Watching Giraffula’s first music video, “Remembrances,” a few insights about the man behind the show become clear: When performing, in video and onstage, Seth Cook likes to wear animal masks and ’80s-era Budweiser short shorts and display rope lighting, world globes and loops. Not loops of fabric—though he always performs on a living-room rug—but digitally captured loops of sound.
One night at The Urban Lounge, when I stumbled upon the one-man band, said accoutrements, albethey odd, shared the stage with guitars, synthesizers, multiple microphones and cabinets, from which a full-band-size sound started trickling from the speakers and stage behind me. A rhythm, guitar noises and vocals all began to build like they “normally” would. When I turned around, I saw that not only was the rug occupied by one costumed guy, but that all the sounds were also coming from just one person. I was shocked and immediately grateful.
When asked whether he’s first and foremost a performance artist or a musician, former video-game designer and current U of U film student Cook says, “The performing part of it is kind of my shtick ’cause of the one-man-band kind of thing, but musician. I’m making sounds that work together.”
Really diverse sounds—Jesse Cassar, co-founder/organizer of the 2011 inaugural Crucial Fest, among other musically active titles, says this of Cook: “He’s a great musician and extremely innovative. Salt Lake City needs more experimentation when it comes to one-man bands.” He adds that after several national tours as a band manager, he hasn’t heard about, or run into, anyone quite like Cook, except rare instances in bigger towns.
It seems only far-flung artsy places are tapping into whatever creative, new zeitgeist Cook is feeding off of. But that’s just fine; SLC can use more innovation.
It hasn’t been an easy road to Giraffula’s upcoming show. It would be tempting to make metaphors about sports-fan Cook’s “bench warming” and recovery from the recent shoulder surgery that removed him from some of the fall season’s musical action—but I won’t. Cook was gaining steam and steadily performing with some regularity until an old, but newly aggravated, shoulder injury put his project on hiatus. Now, Cook is healing up nicely and can finally hold his guitar without wincing in pain, and it seems he is on his way to a solid musical slam dunk in December (sorry ... couldn’t resist).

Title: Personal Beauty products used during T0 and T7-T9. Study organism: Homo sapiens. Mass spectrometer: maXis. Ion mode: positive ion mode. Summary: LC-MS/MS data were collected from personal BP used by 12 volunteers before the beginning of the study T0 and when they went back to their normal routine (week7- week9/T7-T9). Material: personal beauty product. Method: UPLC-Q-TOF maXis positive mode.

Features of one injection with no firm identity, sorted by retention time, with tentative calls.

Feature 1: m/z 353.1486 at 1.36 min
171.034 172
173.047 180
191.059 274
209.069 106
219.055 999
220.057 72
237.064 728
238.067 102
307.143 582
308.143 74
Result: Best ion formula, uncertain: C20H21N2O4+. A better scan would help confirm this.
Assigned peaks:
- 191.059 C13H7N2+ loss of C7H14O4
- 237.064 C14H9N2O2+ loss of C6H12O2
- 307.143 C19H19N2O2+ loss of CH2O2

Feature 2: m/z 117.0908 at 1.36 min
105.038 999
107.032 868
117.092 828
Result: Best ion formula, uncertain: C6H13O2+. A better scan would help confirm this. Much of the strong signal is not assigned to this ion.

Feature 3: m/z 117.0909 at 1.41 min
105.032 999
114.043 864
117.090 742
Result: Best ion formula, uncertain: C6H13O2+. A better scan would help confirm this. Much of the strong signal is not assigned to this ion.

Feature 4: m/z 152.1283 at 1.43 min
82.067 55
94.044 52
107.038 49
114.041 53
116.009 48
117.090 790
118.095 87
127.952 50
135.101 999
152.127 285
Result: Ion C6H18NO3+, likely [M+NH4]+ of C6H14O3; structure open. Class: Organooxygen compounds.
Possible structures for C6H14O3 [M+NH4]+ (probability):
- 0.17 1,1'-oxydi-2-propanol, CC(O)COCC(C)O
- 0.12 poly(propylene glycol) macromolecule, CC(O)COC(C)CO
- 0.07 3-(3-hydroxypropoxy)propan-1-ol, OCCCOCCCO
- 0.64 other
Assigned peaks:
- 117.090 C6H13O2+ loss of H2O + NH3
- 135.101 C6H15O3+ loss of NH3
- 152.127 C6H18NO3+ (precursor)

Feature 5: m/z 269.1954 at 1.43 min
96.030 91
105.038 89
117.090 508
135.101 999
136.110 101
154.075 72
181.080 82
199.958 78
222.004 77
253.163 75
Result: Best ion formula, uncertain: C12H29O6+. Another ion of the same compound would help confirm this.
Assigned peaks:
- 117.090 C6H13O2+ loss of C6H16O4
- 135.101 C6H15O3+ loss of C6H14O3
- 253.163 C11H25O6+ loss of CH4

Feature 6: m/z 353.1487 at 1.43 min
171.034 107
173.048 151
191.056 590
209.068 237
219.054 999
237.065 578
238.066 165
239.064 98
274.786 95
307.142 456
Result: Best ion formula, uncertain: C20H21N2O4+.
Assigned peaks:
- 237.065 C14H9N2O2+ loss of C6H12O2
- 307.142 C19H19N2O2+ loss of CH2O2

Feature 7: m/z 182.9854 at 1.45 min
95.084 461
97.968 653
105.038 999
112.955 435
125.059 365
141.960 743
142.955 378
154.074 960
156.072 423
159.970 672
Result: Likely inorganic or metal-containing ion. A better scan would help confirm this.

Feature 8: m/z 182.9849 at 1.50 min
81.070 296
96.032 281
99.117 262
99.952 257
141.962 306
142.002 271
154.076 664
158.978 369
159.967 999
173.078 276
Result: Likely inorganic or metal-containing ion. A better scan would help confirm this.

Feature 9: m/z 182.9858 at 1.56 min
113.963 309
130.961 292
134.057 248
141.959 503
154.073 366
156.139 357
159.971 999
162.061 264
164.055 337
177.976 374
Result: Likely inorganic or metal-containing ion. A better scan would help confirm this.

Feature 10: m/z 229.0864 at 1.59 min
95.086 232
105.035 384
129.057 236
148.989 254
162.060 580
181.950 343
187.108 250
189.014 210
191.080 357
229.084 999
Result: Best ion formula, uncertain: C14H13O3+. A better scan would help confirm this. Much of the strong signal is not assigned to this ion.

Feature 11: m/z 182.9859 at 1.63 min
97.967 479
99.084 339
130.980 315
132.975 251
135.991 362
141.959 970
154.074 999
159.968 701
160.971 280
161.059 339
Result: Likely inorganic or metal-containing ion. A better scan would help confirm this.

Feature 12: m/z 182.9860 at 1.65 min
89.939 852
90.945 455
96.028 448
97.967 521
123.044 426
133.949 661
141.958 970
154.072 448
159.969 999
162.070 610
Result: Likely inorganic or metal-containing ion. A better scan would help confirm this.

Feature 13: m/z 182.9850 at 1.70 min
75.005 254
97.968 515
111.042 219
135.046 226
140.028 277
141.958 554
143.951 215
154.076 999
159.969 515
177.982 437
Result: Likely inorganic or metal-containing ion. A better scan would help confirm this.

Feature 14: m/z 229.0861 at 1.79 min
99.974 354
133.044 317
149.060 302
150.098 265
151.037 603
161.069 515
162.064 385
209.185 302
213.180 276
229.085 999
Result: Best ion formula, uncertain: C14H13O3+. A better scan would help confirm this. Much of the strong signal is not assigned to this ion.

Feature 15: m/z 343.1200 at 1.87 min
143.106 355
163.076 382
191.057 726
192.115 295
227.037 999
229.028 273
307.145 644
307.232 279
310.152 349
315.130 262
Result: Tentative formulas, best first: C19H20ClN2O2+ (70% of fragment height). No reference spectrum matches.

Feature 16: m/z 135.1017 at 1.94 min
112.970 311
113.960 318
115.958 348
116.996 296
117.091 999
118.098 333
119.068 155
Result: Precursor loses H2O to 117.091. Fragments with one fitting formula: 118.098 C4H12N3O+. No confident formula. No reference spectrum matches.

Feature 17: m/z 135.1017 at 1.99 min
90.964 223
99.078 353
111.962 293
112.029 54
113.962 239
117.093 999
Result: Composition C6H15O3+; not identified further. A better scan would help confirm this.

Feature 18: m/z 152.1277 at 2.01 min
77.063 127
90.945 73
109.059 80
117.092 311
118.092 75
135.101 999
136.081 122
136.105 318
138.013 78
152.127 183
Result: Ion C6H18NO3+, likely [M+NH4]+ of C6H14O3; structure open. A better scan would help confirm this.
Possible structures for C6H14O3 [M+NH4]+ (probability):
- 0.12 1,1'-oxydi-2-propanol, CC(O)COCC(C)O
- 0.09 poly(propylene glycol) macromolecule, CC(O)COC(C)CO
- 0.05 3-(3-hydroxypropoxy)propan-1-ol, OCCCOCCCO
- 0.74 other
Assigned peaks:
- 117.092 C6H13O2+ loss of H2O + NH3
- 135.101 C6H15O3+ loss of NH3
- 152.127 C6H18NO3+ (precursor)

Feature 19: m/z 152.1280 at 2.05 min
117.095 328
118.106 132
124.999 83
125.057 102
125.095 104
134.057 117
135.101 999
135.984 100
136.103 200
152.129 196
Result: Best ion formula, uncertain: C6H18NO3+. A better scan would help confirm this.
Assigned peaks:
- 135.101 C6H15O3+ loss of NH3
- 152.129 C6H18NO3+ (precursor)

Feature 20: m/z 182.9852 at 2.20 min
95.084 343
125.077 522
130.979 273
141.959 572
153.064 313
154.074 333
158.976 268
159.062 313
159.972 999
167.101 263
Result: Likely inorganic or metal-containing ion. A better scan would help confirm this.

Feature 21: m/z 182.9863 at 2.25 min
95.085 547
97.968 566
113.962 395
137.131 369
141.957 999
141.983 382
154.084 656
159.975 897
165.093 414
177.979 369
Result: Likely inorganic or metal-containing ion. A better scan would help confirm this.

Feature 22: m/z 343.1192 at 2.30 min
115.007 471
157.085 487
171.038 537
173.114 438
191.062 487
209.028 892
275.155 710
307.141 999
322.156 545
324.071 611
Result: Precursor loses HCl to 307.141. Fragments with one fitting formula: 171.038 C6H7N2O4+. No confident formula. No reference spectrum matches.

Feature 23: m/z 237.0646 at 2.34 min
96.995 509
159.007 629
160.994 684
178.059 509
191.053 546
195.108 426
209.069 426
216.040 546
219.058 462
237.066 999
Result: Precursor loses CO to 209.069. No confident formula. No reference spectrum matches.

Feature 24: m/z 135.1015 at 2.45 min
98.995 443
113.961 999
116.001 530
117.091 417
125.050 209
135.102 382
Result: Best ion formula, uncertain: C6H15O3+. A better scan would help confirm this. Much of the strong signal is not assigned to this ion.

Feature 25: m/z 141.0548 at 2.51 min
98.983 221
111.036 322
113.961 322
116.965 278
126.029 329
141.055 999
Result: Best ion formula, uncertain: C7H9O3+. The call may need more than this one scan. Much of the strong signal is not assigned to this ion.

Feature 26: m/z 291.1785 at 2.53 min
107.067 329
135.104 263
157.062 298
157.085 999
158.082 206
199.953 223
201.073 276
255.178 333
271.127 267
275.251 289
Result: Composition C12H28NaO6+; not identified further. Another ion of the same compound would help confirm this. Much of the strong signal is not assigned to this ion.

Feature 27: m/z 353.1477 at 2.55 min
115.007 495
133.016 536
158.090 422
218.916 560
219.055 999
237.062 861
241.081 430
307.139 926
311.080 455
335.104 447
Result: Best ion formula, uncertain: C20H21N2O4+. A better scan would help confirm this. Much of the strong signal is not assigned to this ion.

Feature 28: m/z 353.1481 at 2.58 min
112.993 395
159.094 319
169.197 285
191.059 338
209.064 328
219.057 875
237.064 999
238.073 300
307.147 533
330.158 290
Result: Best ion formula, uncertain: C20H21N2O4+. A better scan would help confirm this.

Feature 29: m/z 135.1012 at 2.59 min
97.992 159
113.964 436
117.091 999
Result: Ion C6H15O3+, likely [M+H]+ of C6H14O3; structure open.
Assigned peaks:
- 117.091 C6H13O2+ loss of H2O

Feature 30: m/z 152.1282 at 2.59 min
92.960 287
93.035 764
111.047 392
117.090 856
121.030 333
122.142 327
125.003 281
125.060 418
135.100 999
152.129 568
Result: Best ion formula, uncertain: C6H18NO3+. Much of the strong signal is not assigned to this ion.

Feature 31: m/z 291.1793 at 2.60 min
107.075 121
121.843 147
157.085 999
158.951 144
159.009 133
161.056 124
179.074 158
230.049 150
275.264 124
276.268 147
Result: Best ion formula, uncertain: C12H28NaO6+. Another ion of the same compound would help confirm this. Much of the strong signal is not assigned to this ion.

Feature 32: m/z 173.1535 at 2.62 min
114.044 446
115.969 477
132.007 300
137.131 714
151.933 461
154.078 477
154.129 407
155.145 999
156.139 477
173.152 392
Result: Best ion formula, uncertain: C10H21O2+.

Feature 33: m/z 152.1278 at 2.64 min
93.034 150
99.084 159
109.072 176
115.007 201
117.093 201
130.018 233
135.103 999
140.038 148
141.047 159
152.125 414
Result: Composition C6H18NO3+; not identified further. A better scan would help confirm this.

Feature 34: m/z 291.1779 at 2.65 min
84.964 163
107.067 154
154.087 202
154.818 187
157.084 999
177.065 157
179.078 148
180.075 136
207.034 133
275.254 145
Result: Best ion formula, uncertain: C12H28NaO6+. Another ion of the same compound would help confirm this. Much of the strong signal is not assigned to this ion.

As Cook mentioned before, he’s mostly “musician” in his project, though his “shtick” is evident. Yet it isn’t a necessary part of the process—it’s just that Cook hasn’t found musicians he jells with. Though he has tried, and is trying, to round out his roster. “I’m looking into playing with people, creating a more full-band style, but [this project is] more complicated.” Cook says.
“With this, any time I want, I can bust it out,” Cook says. This spontaneity is also how one of the more interesting performance elements, beatboxing (making rhythmic snare hits and floor-tom beats with one’s mouth), came to Giraffula’s fore. “I was always beatboxing walking to the bus and on the way to TRAX and school and never really thought it would be something that would come in handy. And all of a sudden, it worked,” he says, recalling the lightning-rod moment when he plugged his mouth into his rhythm loops. “It’s a lot of the basis for my beats. It adds to a lot of my sound.”
Cook’s is a fully fleshed-out sound, as loud and lush as any symphony—all thanks to modern technology. We really live in a world where one person can create a whole lot of sound onstage, and, for SLC’s sake, I hope Cook never finds anyone else to play with, because all he really needs is a mouth and a loop pedal—in addition to a giraffe mask and Budweiser shorts, of course.
w/ Palace of Buddies, Birthquake
The Urban Lounge
241 S. 500 East
Friday, Dec. 23, 9 p.m. $5